I’d say there are as many as six kinds of automatics.
In addition to the three named above, the there is the ‘CVT’ as used in the Prius and other hybrids using the same technology. It in no way resembles a CVT as used in other cars, but instead has multiple motors connected to planetary gearsets. The motors can acts as motors or generators, and in some modes one is doing one and the other the opposite. It has the advantage of great mechanical simplicity and reliability, but needs those two motor/generators and some complex control software/hardware. A very neat design that is surprisingly old in concept.
There are still a handful of high end sports cars using automated manuals with a single clutch. Some of the these can shift incredibly quickly, but it’s a brutally abrupt shift compared to what’s possible with a dual-clutch design. Some drivers of exotic sports cars want to feel like Formula 1 drivers, and those transmissions let them do it. That’s about their only advantage.
And finally, ‘conventional’ CVTs have been made with two different basic designs. The more common uses a V-shaped chain/belt (really more of a chain, but it seems more like a belt) running between two wheels of variable diameter (split halves that are moved relative to each other.) I don’t know if the other kind is being used in any current models but it has in the past. It has a disk (or disks) that rides under pressure between two complexly shaped wheels. The disk can be tilted so its edge turns against each wheel closer to its edge or nearer the center, changing the gear ratio. Both designs use some power to force the belt/wheel against the pulleys/wheels, but they are comparatively simple and compact and can have a wide spread of gear ratios. As the belt/pulley design seems to be winning out I’m guessing it has some advantage.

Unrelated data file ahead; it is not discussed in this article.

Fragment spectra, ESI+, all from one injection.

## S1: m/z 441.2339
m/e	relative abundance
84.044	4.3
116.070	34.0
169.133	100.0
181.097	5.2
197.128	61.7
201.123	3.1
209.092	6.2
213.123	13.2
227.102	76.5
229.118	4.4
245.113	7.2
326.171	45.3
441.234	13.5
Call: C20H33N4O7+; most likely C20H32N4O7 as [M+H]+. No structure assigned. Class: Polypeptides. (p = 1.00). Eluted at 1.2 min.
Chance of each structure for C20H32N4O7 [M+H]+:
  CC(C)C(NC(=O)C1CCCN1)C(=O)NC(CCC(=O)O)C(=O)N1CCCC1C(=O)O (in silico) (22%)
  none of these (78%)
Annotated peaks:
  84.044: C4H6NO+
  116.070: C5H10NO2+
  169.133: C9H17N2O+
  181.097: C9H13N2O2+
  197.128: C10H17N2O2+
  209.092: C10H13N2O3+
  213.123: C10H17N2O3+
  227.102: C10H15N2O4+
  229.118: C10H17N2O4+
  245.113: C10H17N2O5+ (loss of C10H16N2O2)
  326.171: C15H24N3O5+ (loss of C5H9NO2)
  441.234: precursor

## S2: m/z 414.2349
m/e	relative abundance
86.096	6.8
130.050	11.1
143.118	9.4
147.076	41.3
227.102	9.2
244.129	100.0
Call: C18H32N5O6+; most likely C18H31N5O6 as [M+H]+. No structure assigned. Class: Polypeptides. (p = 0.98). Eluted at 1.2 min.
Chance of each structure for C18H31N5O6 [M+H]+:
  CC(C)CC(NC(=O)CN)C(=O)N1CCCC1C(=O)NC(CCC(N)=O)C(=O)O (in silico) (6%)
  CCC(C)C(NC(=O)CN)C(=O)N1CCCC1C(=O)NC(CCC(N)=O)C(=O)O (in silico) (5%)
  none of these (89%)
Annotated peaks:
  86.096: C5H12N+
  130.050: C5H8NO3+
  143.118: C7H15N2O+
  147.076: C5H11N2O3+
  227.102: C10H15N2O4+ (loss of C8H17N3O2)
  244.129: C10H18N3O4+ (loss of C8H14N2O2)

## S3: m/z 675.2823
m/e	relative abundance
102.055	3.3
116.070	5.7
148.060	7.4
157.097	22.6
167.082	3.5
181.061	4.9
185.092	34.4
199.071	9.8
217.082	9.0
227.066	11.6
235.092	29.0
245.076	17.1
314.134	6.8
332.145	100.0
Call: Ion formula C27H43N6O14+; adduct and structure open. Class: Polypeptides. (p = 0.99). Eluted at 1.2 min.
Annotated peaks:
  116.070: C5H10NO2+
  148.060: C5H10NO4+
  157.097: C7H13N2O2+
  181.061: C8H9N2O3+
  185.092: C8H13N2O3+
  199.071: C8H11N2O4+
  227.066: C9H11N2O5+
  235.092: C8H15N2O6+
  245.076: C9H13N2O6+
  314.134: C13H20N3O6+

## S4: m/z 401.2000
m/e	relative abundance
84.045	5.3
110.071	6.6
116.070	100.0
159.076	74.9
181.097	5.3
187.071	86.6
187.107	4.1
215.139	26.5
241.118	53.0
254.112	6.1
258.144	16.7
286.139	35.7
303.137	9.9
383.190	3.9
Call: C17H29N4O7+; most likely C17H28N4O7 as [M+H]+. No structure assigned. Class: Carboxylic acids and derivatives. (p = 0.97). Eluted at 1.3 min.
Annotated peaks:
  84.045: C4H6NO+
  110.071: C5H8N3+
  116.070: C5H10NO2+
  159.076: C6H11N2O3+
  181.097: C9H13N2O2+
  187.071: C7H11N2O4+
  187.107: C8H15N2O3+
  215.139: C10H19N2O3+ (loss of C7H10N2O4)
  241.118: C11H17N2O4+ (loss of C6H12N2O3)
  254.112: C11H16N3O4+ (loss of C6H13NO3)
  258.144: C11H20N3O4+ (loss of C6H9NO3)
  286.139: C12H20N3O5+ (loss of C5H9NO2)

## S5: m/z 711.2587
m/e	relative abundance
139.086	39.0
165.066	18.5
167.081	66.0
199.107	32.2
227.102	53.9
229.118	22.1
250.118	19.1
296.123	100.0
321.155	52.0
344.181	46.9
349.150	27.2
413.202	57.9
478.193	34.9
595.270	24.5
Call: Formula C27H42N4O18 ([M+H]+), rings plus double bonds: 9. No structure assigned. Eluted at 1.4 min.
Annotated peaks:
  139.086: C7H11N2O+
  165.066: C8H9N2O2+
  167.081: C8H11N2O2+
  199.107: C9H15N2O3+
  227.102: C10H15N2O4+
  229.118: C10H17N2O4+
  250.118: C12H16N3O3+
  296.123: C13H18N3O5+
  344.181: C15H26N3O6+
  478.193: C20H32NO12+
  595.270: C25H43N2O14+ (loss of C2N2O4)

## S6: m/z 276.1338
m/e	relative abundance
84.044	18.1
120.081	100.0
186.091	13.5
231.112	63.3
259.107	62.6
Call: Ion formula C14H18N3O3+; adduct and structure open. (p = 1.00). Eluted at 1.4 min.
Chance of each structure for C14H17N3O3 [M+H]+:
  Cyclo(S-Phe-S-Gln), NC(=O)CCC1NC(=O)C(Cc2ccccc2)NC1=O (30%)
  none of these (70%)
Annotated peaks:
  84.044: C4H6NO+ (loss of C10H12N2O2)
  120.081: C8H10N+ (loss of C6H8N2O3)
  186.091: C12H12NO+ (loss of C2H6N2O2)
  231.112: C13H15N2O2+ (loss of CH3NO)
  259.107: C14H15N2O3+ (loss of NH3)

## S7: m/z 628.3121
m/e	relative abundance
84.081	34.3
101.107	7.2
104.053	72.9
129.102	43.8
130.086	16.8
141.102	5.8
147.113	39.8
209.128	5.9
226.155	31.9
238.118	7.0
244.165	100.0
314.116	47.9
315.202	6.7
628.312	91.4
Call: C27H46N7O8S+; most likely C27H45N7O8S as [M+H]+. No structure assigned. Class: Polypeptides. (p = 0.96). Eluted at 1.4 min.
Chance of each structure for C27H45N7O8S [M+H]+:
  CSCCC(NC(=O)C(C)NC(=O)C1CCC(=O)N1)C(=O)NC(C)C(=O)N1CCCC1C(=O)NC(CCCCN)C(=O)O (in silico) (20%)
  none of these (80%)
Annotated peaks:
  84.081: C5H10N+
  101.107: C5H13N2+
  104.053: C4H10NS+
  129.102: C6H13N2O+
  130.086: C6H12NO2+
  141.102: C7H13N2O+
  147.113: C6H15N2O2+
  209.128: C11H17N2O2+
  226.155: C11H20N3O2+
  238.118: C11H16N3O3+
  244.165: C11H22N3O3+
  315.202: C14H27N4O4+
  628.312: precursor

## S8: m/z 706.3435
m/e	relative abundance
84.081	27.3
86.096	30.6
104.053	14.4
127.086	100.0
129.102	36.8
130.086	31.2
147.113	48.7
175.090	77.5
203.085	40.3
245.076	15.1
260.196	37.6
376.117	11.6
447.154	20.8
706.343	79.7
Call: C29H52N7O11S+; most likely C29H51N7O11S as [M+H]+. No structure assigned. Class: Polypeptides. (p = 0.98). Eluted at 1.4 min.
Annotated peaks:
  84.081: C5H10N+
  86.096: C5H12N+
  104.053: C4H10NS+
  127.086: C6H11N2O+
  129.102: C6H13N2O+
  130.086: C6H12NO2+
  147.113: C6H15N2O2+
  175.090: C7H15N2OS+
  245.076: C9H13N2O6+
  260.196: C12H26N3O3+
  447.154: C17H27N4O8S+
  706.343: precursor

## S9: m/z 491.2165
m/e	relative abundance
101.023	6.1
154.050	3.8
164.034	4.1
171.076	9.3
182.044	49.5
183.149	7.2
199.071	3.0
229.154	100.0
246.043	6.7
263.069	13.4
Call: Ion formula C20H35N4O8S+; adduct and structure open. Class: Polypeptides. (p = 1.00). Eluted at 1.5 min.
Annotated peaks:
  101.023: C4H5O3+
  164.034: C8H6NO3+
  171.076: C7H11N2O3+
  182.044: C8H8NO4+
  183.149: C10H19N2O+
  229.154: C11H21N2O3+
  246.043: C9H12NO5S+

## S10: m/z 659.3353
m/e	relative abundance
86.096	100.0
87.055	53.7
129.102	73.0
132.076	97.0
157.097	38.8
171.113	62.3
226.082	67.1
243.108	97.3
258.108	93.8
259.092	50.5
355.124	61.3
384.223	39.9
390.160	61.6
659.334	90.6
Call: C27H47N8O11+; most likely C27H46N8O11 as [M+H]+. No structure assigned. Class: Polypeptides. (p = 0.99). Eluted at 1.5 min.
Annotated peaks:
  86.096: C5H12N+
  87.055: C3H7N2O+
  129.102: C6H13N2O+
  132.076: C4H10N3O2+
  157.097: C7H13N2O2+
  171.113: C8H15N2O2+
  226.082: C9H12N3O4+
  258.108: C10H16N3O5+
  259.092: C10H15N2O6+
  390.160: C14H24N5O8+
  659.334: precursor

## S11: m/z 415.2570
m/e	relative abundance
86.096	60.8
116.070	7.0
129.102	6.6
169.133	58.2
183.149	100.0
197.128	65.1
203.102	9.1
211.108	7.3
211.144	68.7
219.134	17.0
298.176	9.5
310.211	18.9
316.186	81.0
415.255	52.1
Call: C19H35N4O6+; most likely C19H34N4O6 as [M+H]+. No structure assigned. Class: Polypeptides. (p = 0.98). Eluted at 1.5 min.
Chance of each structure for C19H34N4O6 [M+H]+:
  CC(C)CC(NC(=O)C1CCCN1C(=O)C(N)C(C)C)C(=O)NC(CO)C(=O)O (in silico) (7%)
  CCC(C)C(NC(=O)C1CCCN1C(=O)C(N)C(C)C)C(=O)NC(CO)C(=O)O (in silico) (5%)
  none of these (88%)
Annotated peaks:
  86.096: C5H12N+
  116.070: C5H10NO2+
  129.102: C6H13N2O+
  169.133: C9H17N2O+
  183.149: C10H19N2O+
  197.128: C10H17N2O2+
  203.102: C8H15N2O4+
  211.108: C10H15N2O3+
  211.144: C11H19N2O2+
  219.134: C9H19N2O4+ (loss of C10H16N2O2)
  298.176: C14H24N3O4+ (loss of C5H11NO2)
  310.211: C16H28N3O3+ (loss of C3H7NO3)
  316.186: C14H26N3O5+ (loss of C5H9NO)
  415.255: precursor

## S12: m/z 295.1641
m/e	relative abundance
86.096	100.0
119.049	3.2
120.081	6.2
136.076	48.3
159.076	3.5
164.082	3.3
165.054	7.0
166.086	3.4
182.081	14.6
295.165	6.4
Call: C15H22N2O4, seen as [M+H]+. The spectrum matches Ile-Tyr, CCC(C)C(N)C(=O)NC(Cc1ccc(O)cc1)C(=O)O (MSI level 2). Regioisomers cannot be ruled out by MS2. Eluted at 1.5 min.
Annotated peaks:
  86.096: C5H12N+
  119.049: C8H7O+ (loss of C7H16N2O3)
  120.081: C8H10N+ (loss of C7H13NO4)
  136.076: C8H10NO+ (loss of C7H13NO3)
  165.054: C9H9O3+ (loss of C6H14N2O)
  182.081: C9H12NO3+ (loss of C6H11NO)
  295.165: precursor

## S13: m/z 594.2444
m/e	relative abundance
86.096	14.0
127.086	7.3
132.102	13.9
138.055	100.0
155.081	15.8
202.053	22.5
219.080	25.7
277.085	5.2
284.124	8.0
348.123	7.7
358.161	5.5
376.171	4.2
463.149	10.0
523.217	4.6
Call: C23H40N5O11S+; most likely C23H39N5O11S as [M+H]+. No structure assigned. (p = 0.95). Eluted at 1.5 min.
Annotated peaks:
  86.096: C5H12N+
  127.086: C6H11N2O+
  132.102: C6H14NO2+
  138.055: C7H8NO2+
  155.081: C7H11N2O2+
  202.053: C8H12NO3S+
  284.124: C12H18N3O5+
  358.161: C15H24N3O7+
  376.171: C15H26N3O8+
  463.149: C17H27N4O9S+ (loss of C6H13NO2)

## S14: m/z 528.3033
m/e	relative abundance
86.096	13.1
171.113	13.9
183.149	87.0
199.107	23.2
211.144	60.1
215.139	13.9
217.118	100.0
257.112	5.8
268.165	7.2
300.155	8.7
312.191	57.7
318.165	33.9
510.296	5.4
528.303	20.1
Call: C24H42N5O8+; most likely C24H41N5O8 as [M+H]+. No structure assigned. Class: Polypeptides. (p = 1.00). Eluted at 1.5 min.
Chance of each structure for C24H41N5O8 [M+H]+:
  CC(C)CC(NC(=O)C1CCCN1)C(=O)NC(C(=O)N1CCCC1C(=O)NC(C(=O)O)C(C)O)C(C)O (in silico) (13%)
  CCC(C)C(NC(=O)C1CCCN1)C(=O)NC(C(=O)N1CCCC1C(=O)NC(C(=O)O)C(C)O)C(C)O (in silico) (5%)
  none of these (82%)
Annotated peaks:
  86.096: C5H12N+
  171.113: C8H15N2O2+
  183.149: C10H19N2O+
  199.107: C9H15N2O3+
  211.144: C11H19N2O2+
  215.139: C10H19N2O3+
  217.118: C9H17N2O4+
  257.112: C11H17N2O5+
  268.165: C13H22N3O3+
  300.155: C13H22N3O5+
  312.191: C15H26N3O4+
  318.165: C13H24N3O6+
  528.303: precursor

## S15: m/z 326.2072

I suspect the CVT will continue to improve in durability and/or serviceability. There aren’t a whole lot of moving parts in them compared to a dual-clutch design and designing a . The ‘motor boating’ effect people dislike where engine speed is sometimes acting opposite vehicle speed can be avoided with a bit of programming or people will just get used to it. The current stair-step rising and falling as you accelerate is no more natural, just familiar. Engines have gotten so quiet I’ve had to point out to my partner when we’re driving a rental with a CVT.